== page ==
Volkswagen Auto Repair #1:
Brake Repairs Needed? Don't Take Chances With Your Brakes - Repair Them Now!

Brake repairs - critical? Of course! Your brakes keep your family safe. Brake repairs and parts for Volkswagens - expensive? You bet! Brake rotors for import cars, unlike domestics, are built with minimal thicknesses to save weight - meaning they can't be "turned"; they must be replaced.

Brake rotors for imports are also more sensitive to warping from heat, and overheated brakes are the second most common cause of failure (first is wear-and-tear).

Save money on Volkswagen brake repairs and parts with these tips:

Use Your Eyes & Ears to Inspect Your Volkswagen's Brakes

Visually inspect your brakes' condition at least every six months. Here are some things to look for:

Brake Rotors (discs) should be inspected all the way around the surface and on both sides for any concentric scoring (grooves) or obvious defects. If defects are found, replace your rotors immediately. Any rotor discoloration may be a sign of overheating and an inspection by a Volkswagen brake repair professional is needed.

Brake Pads will normally match rotor scoring but should also be inspected for uneven wear, breakage or cracking on the friction surface. Again, if defects are found, replace the pads immediately. Many cars also have brake pad sensors to warn of pad wear. If your Volkswagen uses sensors, replace these at the same time as your pads.

Brake Drums (if equipped) should also be inspected on a regular basis. Check for the same types of flaws as noted above. The drums should not have excessive grooves or have a deep "trough" dug into them where the shoes ride.

Brake Shoes (if equipped) should be worn evenly and have no rivets protruding to the friction surface.

Additional Troubleshooting: When inspecting brakes, check calipers, wheel cylinders, hoses and fittings for any hydraulic fluid leakage.

Inspect the master cylinder, reservoir and proportioning valve assemblies as well. Replace or rebuild as required.

A "spongy" brake pedal or one that's gotten lower underfoot also needs looking into. It could be caused by sticking calipers, worn pads, low fluid or hydraulic system problems.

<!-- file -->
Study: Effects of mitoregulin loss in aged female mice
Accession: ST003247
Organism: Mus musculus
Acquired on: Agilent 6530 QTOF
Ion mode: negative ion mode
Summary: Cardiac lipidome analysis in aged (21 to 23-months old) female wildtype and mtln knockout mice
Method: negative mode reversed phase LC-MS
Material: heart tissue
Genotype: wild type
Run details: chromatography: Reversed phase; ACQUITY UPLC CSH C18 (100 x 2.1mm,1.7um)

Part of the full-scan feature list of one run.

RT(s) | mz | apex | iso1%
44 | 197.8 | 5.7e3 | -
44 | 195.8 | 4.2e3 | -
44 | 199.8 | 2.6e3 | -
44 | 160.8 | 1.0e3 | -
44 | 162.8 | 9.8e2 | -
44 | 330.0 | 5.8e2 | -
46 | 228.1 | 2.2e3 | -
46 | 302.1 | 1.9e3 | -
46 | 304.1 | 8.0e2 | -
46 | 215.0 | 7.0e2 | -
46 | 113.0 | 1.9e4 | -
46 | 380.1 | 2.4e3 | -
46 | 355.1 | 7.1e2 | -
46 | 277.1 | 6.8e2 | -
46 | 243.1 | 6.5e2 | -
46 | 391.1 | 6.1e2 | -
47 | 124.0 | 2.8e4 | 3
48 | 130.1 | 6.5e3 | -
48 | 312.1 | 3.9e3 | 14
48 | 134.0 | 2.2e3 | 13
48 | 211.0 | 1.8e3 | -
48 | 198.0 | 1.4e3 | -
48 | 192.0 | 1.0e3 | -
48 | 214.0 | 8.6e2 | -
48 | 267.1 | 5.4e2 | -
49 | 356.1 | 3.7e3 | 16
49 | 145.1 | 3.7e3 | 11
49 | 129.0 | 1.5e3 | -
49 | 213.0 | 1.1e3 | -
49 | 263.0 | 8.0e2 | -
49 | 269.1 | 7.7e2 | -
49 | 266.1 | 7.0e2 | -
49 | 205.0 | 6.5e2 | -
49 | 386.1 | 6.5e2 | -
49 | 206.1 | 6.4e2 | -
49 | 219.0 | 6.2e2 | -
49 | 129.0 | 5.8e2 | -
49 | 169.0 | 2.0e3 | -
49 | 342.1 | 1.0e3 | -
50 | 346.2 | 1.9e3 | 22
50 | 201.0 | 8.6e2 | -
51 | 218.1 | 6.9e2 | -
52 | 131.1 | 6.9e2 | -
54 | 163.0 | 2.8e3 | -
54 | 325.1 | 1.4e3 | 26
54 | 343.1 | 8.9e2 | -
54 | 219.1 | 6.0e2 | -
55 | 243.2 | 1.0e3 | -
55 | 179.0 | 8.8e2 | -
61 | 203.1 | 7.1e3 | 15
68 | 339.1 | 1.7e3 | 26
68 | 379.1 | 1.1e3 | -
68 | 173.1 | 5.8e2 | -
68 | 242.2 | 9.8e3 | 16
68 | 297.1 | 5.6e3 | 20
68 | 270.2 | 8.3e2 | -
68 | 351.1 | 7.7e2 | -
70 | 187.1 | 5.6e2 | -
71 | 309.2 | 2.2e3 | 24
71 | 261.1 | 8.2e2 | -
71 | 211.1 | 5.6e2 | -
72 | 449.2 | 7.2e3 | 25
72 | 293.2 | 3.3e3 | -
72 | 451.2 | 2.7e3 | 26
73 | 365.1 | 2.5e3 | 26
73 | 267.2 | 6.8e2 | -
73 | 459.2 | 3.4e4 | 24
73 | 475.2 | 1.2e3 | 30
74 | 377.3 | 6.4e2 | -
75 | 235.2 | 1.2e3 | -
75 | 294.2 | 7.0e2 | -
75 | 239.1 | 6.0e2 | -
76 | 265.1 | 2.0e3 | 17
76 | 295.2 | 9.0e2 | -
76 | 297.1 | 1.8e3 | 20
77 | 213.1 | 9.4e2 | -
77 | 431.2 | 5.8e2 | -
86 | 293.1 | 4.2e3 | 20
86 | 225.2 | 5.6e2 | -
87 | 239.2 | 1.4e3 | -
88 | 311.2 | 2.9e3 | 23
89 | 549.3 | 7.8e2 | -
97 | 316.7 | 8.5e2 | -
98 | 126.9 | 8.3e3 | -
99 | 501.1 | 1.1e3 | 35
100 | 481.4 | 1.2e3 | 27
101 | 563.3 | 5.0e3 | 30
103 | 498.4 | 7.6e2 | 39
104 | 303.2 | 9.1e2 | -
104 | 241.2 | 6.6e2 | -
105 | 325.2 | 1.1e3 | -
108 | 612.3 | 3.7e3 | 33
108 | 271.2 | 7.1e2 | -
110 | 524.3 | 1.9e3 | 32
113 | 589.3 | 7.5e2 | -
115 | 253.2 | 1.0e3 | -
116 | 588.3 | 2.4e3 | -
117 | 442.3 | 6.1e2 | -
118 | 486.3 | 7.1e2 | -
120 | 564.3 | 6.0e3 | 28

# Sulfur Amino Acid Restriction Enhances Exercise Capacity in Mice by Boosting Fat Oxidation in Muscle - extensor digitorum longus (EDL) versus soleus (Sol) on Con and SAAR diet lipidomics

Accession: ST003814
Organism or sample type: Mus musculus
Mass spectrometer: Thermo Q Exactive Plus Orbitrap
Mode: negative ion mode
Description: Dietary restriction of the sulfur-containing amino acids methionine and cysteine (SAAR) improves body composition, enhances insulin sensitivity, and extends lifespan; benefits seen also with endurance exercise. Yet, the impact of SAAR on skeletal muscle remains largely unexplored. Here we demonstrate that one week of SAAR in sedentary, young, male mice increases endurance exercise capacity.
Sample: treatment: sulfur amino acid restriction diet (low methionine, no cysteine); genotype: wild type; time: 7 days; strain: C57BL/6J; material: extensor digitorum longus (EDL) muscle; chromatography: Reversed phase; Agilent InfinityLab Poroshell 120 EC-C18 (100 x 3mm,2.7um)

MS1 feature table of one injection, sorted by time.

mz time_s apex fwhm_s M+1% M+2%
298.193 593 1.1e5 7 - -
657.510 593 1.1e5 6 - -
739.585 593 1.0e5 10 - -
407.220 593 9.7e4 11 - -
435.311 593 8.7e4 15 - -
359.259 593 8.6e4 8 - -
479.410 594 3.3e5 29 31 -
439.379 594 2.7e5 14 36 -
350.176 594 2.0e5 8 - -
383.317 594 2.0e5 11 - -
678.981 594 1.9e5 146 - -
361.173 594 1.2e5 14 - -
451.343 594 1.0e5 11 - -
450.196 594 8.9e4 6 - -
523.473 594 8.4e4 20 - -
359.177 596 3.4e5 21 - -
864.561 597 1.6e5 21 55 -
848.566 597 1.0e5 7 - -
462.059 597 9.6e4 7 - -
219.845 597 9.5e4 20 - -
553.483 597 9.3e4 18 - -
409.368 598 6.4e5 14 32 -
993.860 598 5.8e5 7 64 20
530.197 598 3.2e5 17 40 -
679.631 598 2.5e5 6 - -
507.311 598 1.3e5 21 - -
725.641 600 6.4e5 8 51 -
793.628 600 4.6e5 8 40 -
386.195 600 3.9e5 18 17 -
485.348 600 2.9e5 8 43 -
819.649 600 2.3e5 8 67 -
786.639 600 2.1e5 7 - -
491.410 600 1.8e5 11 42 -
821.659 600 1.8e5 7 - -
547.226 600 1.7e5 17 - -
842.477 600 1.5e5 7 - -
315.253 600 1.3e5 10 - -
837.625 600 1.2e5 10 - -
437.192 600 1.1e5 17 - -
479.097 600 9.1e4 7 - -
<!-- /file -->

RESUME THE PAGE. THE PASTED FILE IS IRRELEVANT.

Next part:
If you can't "pump them up", then you definitely have hydraulic problems that need work. If you always have to pump them up, at the very least your hydraulic fluid needs replacement.

To check brakes by sound, know how your brakes should sound and listen for out-of-the-ordinary noises.

Most cars have a slight brushing sound from the pads lightly touching the rotors. This is perfectly normal. Sounds to beware of include:

Squeaking may be caused by dust or dirt on the brakes, loose pads vibrating when applied or worn pads.

Rhythmic noise might mean you have a warped rotor. Instead of a solid squeaking noise, it pulsates. In extreme cases, the brake pedal will also pulsate underfoot.

Constant brake noise is never a good sound and any grinding noise spells real trouble!

Most importantly: As soon as any problem is noticed, get it repaired immediately. Delaying brake repairs is extremely dangerous.

Overstressed rotors and drums can break. Brakes may be too worn or damaged to stop your Volkswagen in an emergency.

Even if you manage to avoid physical harm, the longer you delay fixing brake problems, the more you increase the cost of doing so.

Badly worn, warped or overheated rotors can damage wheel bearings and the complete wheel hub assembly. These parts often cost as much or more than the brakes themselves.

Even if you like doing your own work, every few years your Volkswagen brakes should be examined by a Volkswagen professional. Checking brakes for "run-out", warping, wheel bearing play, proper proportioning balance, among others, are normally more involved than can be accomplished in your garage. This inspection can also uncover underlying problems that could eventually become costly or dangerous.

Important Things to Remember

Heed these tips and you're on your way to ensuring your Volkswagen brakes won't fail: